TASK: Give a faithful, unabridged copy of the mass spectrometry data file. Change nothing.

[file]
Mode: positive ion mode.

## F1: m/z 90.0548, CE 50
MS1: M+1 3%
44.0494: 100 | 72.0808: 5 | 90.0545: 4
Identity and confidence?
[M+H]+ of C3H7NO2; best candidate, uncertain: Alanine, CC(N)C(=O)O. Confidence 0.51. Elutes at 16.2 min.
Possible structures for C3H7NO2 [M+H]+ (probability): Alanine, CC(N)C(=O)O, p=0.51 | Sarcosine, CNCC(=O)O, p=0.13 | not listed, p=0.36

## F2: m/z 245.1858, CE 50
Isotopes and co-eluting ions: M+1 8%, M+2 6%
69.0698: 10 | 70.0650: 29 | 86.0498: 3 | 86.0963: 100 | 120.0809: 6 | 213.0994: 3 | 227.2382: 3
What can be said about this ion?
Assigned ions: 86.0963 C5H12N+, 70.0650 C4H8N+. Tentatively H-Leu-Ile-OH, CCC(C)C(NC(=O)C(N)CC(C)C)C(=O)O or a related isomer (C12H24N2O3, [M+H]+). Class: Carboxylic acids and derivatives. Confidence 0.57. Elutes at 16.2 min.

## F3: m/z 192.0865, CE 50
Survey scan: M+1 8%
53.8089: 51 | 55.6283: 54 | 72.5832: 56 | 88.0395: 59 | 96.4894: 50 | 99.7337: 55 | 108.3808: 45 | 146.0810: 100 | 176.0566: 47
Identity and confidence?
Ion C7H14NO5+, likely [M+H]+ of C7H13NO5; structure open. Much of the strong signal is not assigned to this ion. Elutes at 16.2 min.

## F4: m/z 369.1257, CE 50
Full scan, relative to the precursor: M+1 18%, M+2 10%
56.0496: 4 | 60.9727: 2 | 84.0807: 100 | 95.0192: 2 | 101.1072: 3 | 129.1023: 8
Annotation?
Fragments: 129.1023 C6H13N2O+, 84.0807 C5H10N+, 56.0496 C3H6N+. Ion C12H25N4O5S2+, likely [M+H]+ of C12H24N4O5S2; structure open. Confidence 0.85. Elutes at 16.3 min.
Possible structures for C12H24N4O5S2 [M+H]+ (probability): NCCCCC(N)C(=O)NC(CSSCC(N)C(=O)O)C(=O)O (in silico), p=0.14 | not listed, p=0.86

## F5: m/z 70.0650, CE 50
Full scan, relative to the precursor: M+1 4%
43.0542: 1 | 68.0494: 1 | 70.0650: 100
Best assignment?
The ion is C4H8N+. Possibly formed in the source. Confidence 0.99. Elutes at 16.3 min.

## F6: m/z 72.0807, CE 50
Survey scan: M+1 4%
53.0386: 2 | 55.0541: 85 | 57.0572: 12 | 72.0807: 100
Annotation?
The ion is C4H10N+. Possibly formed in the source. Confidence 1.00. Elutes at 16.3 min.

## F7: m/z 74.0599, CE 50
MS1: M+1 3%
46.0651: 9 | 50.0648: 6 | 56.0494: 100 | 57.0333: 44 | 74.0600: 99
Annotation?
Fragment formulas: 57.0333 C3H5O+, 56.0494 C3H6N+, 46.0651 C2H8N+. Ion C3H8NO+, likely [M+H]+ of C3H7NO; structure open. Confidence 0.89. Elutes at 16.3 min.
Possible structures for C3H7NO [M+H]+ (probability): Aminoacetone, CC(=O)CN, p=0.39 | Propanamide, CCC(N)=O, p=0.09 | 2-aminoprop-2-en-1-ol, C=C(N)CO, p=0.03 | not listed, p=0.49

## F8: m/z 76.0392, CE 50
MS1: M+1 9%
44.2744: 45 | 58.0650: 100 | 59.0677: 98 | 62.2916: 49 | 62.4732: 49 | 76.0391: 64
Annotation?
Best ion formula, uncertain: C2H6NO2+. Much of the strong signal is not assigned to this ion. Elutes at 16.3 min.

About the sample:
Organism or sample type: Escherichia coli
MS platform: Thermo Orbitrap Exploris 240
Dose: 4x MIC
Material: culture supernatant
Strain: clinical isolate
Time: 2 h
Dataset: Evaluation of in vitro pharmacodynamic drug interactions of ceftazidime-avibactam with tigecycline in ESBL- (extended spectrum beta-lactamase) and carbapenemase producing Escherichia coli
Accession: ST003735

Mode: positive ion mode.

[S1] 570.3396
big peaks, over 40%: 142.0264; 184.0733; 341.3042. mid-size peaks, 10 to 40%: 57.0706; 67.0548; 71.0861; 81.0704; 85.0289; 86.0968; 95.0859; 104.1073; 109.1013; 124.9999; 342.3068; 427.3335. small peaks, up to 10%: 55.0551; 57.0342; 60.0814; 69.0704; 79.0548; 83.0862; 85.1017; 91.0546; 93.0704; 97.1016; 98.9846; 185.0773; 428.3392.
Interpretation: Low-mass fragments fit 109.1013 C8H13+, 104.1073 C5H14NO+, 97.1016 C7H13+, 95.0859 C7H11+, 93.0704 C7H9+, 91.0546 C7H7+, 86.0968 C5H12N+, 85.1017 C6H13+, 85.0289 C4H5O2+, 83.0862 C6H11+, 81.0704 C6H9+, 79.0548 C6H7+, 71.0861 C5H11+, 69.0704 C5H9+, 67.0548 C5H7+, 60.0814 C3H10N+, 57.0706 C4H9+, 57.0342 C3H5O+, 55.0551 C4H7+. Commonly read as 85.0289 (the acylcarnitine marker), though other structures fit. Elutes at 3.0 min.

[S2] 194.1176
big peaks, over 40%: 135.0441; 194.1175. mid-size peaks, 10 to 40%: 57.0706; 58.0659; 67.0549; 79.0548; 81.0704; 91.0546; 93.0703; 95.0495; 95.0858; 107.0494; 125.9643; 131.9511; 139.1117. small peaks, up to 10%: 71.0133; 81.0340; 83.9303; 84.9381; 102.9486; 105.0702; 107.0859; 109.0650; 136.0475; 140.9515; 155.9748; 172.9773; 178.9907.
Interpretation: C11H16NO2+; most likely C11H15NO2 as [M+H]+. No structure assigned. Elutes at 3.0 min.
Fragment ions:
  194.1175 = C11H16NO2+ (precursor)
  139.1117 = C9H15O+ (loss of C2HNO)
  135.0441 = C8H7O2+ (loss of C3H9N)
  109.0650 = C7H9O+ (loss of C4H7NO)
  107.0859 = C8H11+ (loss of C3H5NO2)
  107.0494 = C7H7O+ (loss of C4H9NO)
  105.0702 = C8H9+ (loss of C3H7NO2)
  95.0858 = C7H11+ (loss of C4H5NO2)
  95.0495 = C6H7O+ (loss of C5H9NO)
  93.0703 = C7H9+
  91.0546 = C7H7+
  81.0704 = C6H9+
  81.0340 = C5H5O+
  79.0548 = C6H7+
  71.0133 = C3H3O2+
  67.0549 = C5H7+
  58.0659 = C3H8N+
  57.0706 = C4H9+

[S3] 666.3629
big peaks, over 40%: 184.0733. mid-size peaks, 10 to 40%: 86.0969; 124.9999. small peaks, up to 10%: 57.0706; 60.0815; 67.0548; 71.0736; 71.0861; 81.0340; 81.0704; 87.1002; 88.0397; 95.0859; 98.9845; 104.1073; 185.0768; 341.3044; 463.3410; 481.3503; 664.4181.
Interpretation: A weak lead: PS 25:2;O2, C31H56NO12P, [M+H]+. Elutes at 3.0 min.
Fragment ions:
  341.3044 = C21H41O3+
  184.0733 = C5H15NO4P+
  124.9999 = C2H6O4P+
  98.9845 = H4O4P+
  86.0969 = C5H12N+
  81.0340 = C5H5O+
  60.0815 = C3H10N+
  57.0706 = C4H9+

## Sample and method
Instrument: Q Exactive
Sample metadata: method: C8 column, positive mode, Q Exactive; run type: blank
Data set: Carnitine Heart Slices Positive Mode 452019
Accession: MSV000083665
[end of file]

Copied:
Mode: positive ion mode.

## F1: m/z 90.0548, CE 50
MS1: M+1 3%
44.0494: 100 | 72.0808: 5 | 90.0545: 4
Identity and confidence?
[M+H]+ of C3H7NO2; best candidate, uncertain: Alanine, CC(N)C(=O)O. Confidence 0.51. Elutes at 16.2 min.
Possible structures for C3H7NO2 [M+H]+ (probability): Alanine, CC(N)C(=O)O, p=0.51 | Sarcosine, CNCC(=O)O, p=0.13 | not listed, p=0.36

## F2: m/z 245.1858, CE 50
Isotopes and co-eluting ions: M+1 8%, M+2 6%
69.0698: 10 | 70.0650: 29 | 86.0498: 3 | 86.0963: 100 | 120.0809: 6 | 213.0994: 3 | 227.2382: 3
What can be said about this ion?
Assigned ions: 86.0963 C5H12N+, 70.0650 C4H8N+. Tentatively H-Leu-Ile-OH, CCC(C)C(NC(=O)C(N)CC(C)C)C(=O)O or a related isomer (C12H24N2O3, [M+H]+). Class: Carboxylic acids and derivatives. Confidence 0.57. Elutes at 16.2 min.

## F3: m/z 192.0865, CE 50
Survey scan: M+1 8%
53.8089: 51 | 55.6283: 54 | 72.5832: 56 | 88.0395: 59 | 96.4894: 50 | 99.7337: 55 | 108.3808: 45 | 146.0810: 100 | 176.0566: 47
Identity and confidence?
Ion C7H14NO5+, likely [M+H]+ of C7H13NO5; structure open. Much of the strong signal is not assigned to this ion. Elutes at 16.2 min.

## F4: m/z 369.1257, CE 50
Full scan, relative to the precursor: M+1 18%, M+2 10%
56.0496: 4 | 60.9727: 2 | 84.0807: 100 | 95.0192: 2 | 101.1072: 3 | 129.1023: 8
Annotation?
Fragments: 129.1023 C6H13N2O+, 84.0807 C5H10N+, 56.0496 C3H6N+. Ion C12H25N4O5S2+, likely [M+H]+ of C12H24N4O5S2; structure open. Confidence 0.85. Elutes at 16.3 min.
Possible structures for C12H24N4O5S2 [M+H]+ (probability): NCCCCC(N)C(=O)NC(CSSCC(N)C(=O)O)C(=O)O (in silico), p=0.14 | not listed, p=0.86

## F5: m/z 70.0650, CE 50
Full scan, relative to the precursor: M+1 4%
43.0542: 1 | 68.0494: 1 | 70.0650: 100
Best assignment?
The ion is C4H8N+. Possibly formed in the source. Confidence 0.99. Elutes at 16.3 min.

## F6: m/z 72.0807, CE 50
Survey scan: M+1 4%
53.0386: 2 | 55.0541: 85 | 57.0572: 12 | 72.0807: 100
Annotation?
The ion is C4H10N+. Possibly formed in the source. Confidence 1.00. Elutes at 16.3 min.

## F7: m/z 74.0599, CE 50
MS1: M+1 3%
46.0651: 9 | 50.0648: 6 | 56.0494: 100 | 57.0333: 44 | 74.0600: 99
Annotation?
Fragment formulas: 57.0333 C3H5O+, 56.0494 C3H6N+, 46.0651 C2H8N+. Ion C3H8NO+, likely [M+H]+ of C3H7NO; structure open. Confidence 0.89. Elutes at 16.3 min.
Possible structures for C3H7NO [M+H]+ (probability): Aminoacetone, CC(=O)CN, p=0.39 | Propanamide, CCC(N)=O, p=0.09 | 2-aminoprop-2-en-1-ol, C=C(N)CO, p=0.03 | not listed, p=0.49

## F8: m/z 76.0392, CE 50
MS1: M+1 9%
44.2744: 45 | 58.0650: 100 | 59.0677: 98 | 62.2916: 49 | 62.4732: 49 | 76.0391: 64
Annotation?
Best ion formula, uncertain: C2H6NO2+. Much of the strong signal is not assigned to this ion. Elutes at 16.3 min.

About the sample:
Organism or sample type: Escherichia coli
MS platform: Thermo Orbitrap Exploris 240
Dose: 4x MIC
Material: culture supernatant
Strain: clinical isolate
Time: 2 h
Dataset: Evaluation of in vitro pharmacodynamic drug interactions of ceftazidime-avibactam with tigecycline in ESBL- (extended spectrum beta-lactamase) and carbapenemase producing Escherichia coli
Accession: ST003735

Mode: positive ion mode.

[S1] 570.3396
big peaks, over 40%: 142.0264; 184.0733; 341.3042. mid-size peaks, 10 to 40%: 57.0706; 67.0548; 71.0861; 81.0704; 85.0289; 86.0968; 95.0859; 104.1073; 109.1013; 124.9999; 342.3068; 427.3335. small peaks, up to 10%: 55.0551; 57.0342; 60.0814; 69.0704; 79.0548; 83.0862; 85.1017; 91.0546; 93.0704; 97.1016; 98.9846; 185.0773; 428.3392.
Interpretation: Low-mass fragments fit 109.1013 C8H13+, 104.1073 C5H14NO+, 97.1016 C7H13+, 95.0859 C7H11+, 93.0704 C7H9+, 91.0546 C7H7+, 86.0968 C5H12N+, 85.1017 C6H13+, 85.0289 C4H5O2+, 83.0862 C6H11+, 81.0704 C6H9+, 79.0548 C6H7+, 71.0861 C5H11+, 69.0704 C5H9+, 67.0548 C5H7+, 60.0814 C3H10N+, 57.0706 C4H9+, 57.0342 C3H5O+, 55.0551 C4H7+. Commonly read as 85.0289 (the acylcarnitine marker), though other structures fit. Elutes at 3.0 min.

[S2] 194.1176
big peaks, over 40%: 135.0441; 194.1175. mid-size peaks, 10 to 40%: 57.0706; 58.0659; 67.0549; 79.0548; 81.0704; 91.0546; 93.0703; 95.0495; 95.0858; 107.0494; 125.9643; 131.9511; 139.1117. small peaks, up to 10%: 71.0133; 81.0340; 83.9303; 84.9381; 102.9486; 105.0702; 107.0859; 109.0650; 136.0475; 140.9515; 155.9748; 172.9773; 178.9907.
Interpretation: C11H16NO2+; most likely C11H15NO2 as [M+H]+. No structure assigned. Elutes at 3.0 min.
Fragment ions:
  194.1175 = C11H16NO2+ (precursor)
  139.1117 = C9H15O+ (loss of C2HNO)
  135.0441 = C8H7O2+ (loss of C3H9N)
  109.0650 = C7H9O+ (loss of C4H7NO)
  107.0859 = C8H11+ (loss of C3H5NO2)
  107.0494 = C7H7O+ (loss of C4H9NO)
  105.0702 = C8H9+ (loss of C3H7NO2)
  95.0858 = C7H11+ (loss of C4H5NO2)
  95.0495 = C6H7O+ (loss of C5H9NO)
  93.0703 = C7H9+
  91.0546 = C7H7+
  81.0704 = C6H9+
  81.0340 = C5H5O+
  79.0548 = C6H7+
  71.0133 = C3H3O2+
  67.0549 = C5H7+
  58.0659 = C3H8N+
  57.0706 = C4H9+

[S3] 666.3629
big peaks, over 40%: 184.0733. mid-size peaks, 10 to 40%: 86.0969; 124.9999. small peaks, up to 10%: 57.0706; 60.0815; 67.0548; 71.0736; 71.0861; 81.0340; 81.0704; 87.1002; 88.0397; 95.0859; 98.9845; 104.1073; 185.0768; 341.3044; 463.3410; 481.3503; 664.4181.
Interpretation: A weak lead: PS 25:2;O2, C31H56NO12P, [M+H]+. Elutes at 3.0 min.
Fragment ions:
  341.3044 = C21H41O3+
  184.0733 = C5H15NO4P+
  124.9999 = C2H6O4P+
  98.9845 = H4O4P+
  86.0969 = C5H12N+
  81.0340 = C5H5O+
  60.0815 = C3H10N+
  57.0706 = C4H9+

## Sample and method
Instrument: Q Exactive
Sample metadata: method: C8 column, positive mode, Q Exactive; run type: blank
Data set: Carnitine Heart Slices Positive Mode 452019
Accession: MSV000083665